Mr Seth Kwame Acheampong, the Eastern Regional Minister, on Wednesday said the passage of Ghana’s new Land Law 2020 (Act 1036) shows Government’s commitment to stabilize land administration and boost local and international investment.
It also seeks to ameliorate land sector problems such as the destruction of the environment through illegal mining or “galamsey” and wanton chain saw operations with its negative effect on water bodies.
The law also shows government’s resolve to deal with conflict between customary landowners and lessees of public land areas; conflicting land search reports and double registrations of land; encroachment on public lands and issues around rapid development of properties without regard to planning schemes.
Mr Acheampong said the Government has initiated several interventions and was keen on removing the numerous bottlenecks confronting Ghana’s land sector to help boost local and international investments.
The Minister who was speaking during the inauguration of the reconstituted 39-member of the Eastern Regional Lands Commission raised concerns about the challenges facing Ghana’s land administration.
Ghana’s new land Act aims to revise, harmonise and consolidate laws on land to ensure sustainable land administration and management as well as ensure effective and efficient land tenure.
The Act repeals 13 enactments and re-enacts same with modifications, according to land experts, who also say the law further contains a number of novel provisions.
“It is the desire of the Government to support the Lands Commission to deal with these bottlenecks to make land transactions easy,” Mr Acheampong said.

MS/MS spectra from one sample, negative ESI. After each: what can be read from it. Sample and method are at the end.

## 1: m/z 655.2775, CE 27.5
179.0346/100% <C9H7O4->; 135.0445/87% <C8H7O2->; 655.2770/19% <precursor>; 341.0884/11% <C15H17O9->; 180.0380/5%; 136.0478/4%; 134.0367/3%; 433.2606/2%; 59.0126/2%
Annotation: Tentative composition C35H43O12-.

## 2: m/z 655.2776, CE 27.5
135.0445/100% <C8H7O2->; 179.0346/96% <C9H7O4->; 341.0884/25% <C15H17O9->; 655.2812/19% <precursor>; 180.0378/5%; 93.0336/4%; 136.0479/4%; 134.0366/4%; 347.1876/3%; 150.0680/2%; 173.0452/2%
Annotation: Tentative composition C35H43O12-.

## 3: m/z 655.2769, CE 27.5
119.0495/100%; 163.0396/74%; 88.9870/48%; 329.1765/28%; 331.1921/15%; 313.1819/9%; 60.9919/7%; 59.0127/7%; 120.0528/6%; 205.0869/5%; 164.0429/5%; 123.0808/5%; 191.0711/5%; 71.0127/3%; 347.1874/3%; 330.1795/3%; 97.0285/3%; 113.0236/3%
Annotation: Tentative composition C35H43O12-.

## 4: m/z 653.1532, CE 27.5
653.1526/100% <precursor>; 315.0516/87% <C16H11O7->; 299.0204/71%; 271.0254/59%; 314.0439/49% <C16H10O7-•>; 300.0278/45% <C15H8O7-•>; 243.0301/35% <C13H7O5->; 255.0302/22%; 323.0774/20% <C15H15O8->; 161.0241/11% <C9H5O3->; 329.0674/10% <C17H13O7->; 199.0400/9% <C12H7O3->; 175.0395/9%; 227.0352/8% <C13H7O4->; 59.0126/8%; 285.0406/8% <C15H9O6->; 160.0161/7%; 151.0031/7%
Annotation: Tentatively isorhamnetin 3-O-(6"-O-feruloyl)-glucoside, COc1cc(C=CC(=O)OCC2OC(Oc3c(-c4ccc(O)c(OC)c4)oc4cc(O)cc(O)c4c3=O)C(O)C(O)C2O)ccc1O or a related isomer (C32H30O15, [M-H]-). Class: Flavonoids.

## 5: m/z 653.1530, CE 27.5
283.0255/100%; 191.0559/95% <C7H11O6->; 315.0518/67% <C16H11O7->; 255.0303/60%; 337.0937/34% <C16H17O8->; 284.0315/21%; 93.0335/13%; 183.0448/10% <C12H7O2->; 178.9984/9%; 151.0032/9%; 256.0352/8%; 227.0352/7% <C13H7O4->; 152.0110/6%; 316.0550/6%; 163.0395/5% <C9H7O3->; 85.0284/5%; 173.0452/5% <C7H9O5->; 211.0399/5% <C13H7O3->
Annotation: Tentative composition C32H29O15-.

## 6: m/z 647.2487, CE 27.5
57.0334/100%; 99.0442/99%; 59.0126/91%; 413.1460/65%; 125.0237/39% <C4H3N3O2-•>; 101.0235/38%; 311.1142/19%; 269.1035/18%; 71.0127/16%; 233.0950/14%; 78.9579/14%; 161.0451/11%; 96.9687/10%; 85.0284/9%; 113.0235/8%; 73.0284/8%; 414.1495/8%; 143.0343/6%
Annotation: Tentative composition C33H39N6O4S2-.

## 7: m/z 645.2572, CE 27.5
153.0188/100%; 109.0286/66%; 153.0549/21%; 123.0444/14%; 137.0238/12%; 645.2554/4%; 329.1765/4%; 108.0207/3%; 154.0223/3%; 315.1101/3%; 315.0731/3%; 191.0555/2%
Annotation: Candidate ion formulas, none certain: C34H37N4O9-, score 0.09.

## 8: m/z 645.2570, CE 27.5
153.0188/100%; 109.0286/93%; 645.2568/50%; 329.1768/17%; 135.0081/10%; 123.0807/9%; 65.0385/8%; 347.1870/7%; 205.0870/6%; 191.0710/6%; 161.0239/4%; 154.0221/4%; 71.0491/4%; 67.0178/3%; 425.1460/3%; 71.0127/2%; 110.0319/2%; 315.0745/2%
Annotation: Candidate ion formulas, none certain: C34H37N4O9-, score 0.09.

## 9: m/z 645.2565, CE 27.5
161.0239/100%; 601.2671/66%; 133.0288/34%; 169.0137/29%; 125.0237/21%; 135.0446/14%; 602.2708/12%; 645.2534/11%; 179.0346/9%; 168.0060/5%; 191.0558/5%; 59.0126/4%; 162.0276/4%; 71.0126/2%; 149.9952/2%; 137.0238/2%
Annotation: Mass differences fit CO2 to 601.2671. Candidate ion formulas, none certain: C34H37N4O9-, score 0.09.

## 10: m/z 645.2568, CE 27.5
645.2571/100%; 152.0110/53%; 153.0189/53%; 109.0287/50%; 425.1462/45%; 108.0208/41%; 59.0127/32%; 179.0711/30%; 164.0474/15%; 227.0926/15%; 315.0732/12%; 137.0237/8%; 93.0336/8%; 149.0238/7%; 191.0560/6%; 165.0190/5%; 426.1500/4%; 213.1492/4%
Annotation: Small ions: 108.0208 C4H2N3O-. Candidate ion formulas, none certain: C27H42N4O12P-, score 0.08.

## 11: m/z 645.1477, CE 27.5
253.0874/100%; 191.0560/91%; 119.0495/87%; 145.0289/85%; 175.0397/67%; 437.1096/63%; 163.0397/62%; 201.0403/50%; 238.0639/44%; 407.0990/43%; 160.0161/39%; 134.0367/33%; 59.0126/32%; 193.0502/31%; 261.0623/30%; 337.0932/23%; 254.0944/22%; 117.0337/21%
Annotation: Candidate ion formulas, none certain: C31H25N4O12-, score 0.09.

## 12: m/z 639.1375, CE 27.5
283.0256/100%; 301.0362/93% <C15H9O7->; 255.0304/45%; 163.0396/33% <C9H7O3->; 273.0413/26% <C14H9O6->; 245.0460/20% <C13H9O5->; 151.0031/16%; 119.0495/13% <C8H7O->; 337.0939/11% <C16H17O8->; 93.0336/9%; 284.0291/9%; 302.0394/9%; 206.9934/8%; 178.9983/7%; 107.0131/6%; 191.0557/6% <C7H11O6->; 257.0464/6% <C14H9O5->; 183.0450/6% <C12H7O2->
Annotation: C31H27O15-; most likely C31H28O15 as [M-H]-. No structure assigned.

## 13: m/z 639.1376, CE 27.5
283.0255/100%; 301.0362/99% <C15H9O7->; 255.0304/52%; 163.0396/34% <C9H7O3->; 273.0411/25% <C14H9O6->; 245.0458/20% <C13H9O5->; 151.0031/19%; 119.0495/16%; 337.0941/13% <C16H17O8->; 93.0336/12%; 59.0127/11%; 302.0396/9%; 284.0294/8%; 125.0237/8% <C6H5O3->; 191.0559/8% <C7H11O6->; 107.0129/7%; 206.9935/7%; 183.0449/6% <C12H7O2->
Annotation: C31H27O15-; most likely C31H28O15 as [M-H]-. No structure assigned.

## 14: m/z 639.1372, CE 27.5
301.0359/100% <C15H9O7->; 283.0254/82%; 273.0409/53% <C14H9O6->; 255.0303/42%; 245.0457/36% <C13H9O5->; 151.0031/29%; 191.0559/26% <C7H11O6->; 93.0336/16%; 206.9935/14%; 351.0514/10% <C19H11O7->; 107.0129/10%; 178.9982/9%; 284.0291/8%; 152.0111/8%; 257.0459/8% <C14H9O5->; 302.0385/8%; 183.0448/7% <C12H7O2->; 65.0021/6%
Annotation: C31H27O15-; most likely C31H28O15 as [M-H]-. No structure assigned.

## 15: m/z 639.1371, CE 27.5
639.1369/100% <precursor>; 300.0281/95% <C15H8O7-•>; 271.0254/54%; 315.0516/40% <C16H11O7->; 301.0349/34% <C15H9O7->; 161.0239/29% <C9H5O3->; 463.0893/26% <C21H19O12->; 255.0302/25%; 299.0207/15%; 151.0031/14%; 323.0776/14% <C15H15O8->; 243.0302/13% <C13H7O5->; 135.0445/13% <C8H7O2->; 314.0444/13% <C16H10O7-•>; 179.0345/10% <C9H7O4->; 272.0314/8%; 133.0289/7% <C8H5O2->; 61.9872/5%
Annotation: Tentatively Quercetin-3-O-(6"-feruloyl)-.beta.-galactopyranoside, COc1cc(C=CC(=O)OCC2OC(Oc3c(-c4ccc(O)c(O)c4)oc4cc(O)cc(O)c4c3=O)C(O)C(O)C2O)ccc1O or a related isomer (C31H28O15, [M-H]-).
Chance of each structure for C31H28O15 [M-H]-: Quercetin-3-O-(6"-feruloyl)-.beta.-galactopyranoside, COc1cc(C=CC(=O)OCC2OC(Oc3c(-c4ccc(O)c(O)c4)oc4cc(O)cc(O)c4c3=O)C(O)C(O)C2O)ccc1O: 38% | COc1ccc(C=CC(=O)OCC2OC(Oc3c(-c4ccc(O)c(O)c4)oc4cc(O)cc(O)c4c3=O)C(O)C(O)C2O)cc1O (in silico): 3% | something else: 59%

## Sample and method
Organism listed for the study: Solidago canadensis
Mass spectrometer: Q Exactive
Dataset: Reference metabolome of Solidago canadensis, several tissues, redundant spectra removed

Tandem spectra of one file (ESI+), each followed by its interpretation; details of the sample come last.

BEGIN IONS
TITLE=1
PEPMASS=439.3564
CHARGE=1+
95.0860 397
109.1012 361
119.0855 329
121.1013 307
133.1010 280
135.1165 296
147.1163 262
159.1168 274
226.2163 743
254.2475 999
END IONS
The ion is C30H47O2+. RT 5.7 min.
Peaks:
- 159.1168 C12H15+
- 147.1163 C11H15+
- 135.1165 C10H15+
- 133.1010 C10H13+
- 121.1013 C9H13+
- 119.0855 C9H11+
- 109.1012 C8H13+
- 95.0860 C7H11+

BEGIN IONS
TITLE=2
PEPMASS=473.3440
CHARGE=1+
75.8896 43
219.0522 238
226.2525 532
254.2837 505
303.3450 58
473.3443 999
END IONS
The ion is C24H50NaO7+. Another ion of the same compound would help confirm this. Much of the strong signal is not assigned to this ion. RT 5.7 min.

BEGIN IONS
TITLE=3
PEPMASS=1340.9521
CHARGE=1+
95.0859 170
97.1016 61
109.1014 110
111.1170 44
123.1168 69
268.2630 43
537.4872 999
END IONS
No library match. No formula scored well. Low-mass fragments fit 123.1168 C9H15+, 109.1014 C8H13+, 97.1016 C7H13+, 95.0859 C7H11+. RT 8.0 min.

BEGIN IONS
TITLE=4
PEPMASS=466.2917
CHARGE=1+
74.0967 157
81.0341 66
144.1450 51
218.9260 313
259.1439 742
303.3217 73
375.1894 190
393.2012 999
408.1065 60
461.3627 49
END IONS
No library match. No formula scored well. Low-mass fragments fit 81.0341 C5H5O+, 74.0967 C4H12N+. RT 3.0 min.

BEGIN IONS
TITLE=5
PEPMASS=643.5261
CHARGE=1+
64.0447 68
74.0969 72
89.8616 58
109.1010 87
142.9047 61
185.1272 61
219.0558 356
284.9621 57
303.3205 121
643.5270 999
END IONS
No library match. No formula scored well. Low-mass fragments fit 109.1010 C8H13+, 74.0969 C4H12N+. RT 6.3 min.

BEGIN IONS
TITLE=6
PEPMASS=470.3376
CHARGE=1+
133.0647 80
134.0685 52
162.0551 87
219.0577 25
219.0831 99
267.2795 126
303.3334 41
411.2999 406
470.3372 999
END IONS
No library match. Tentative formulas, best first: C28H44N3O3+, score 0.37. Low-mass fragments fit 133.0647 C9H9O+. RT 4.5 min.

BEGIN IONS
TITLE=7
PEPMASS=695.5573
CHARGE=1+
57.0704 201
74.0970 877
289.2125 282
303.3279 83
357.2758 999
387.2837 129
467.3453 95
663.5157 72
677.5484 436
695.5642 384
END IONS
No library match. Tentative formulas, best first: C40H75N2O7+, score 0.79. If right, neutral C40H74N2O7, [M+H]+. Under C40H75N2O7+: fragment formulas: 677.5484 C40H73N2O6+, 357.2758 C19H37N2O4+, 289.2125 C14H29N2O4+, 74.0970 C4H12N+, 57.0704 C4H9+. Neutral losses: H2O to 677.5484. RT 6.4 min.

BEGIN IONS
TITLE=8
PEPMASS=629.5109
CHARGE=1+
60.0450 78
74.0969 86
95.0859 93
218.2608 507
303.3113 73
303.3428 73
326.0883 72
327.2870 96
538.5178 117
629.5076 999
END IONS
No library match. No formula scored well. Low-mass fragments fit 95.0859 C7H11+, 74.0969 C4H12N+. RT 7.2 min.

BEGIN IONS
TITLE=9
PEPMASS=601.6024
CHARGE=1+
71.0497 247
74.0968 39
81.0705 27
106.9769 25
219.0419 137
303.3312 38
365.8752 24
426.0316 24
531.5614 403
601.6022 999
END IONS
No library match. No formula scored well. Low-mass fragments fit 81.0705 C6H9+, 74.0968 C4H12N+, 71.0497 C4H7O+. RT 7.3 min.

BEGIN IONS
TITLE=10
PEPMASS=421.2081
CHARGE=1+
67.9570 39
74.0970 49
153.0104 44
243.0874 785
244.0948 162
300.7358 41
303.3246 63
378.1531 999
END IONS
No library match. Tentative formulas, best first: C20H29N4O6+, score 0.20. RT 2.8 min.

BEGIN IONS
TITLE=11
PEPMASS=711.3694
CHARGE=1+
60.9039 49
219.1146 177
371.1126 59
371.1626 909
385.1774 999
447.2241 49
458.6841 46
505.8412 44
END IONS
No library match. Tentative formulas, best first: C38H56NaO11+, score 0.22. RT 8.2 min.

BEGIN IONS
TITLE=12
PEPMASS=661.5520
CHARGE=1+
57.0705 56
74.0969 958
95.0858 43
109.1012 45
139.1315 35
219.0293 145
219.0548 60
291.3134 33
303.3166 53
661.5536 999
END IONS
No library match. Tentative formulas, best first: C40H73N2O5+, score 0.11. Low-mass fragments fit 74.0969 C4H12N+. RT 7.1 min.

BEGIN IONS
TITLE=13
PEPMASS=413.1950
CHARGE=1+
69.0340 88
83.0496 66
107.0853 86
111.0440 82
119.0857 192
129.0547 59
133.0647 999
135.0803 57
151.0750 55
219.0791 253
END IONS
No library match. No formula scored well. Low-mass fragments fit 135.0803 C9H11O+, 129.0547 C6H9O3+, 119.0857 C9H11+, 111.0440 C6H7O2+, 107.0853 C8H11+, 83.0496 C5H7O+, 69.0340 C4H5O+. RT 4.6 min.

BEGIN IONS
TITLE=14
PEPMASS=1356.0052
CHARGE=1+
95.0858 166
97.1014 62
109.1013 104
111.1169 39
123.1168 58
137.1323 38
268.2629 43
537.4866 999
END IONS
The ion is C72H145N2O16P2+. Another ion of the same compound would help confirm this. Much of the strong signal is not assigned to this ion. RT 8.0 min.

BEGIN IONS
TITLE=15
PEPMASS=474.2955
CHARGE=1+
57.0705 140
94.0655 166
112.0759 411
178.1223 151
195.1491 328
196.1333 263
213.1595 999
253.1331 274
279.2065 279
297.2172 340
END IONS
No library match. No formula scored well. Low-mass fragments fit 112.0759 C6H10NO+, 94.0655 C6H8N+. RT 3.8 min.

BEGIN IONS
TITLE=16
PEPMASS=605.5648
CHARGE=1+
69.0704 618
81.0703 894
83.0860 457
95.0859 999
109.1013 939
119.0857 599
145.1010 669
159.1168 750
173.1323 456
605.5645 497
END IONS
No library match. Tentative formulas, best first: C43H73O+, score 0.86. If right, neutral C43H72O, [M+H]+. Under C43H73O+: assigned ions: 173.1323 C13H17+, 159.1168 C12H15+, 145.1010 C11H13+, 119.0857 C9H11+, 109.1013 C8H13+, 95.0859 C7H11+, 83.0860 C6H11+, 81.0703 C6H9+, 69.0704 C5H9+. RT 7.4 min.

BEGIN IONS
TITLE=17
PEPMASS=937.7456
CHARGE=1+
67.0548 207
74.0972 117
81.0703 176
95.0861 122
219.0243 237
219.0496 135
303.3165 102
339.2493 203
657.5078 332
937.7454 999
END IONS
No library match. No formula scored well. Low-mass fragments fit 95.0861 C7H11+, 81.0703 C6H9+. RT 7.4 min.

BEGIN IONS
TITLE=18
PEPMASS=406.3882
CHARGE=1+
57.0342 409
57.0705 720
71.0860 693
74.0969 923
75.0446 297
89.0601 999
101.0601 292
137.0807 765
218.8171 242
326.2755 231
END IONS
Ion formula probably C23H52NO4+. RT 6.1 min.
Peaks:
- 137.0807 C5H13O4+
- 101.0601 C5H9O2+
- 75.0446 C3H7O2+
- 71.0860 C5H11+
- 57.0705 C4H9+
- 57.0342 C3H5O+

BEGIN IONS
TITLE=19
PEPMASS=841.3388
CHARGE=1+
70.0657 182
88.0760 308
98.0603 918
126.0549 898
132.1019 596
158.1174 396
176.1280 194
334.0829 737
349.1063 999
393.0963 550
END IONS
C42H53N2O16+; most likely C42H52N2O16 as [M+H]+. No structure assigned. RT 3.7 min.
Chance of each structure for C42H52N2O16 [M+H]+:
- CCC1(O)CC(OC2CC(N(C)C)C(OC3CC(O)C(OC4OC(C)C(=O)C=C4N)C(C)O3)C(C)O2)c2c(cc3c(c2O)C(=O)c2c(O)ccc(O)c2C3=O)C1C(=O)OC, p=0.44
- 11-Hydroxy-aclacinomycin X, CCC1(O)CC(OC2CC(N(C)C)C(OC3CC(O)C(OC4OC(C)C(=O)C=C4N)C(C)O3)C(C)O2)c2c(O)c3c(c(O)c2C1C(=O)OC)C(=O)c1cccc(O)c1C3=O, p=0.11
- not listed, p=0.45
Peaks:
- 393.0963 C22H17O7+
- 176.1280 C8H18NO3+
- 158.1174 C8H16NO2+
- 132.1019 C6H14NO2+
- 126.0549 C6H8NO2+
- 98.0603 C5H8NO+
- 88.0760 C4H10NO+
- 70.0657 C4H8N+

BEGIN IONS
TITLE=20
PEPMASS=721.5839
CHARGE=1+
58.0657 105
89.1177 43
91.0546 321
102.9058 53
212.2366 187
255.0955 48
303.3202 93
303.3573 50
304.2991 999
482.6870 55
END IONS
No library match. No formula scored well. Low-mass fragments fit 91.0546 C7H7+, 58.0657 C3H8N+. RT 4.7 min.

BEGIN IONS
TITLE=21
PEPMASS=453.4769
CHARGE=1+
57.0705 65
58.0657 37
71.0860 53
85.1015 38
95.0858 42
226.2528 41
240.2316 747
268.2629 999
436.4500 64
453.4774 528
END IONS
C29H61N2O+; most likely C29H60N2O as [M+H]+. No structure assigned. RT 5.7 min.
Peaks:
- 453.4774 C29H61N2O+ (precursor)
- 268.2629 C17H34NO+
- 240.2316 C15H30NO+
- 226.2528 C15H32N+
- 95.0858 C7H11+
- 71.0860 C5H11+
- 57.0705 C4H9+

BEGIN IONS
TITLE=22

He added that government was investing in turning the Lands Commission into a true digital organization to speed up land services and enhance the accuracy of land certificates and records. “This will also ensure a high standard of land data security.”
He said efforts were also being made to ensuring that the turnaround time for land registration in Ghana was reduced to an acceptable time frame.
“The Government will free up surplus and underutilized lands, held by public departments for housing and commercial development to boost economic development and reduce the housing deficit,” he said.
He expressed optimism that the reconstituted commission would be the vehicle to drive policies of government in fulfillment of the manifesto pledge by President Nana Addo Dankwa Akufo-Addo.
He was hopeful the new commission would live up to the task and tackle several challenges confronting land sector management in Eastern Region, and pledged government support for the Commission to deliver on their mandate.
The Eastern Region has been identified as having great significance in the national setting and represent eight per cent of the total land area of Ghana, with unique investment potentials in education, agriculture, tourism, mining and real estate development.
Mr Kofi Dankwa Osei, Chairman of Eastern Region Lands Commission, mentioned that one of their duties, as enshrined in the 1992 constitution, was to advise government, local authorities and traditional authorities on policy framework for the development of particular areas.
This is to ensure the development of individual pieces of land was coordinated with the relevant development plan of the area concerned.
“The Regional Coordinating Council, therefore, expects a lot from us as far as land development control is concerned,” he said. “It’s our responsibility since we represent the various assemblies, to ensure the general public understands the requirements of the law and the innovations introduced by this Act [new Land Act 2020(Act 1036].”
“It means a lot of sensitization needs to be done to facilitate efficient implementation,” adding: “It’s also our duty to collaborate and cooperate with traditional authorities who are in most cases land owners, if we are to succeed as a commission.”
“Again, if we have to succeed as a Commission we will have to put the interest of the Government first and the Commission, for the betterment of mother Ghana,” he said.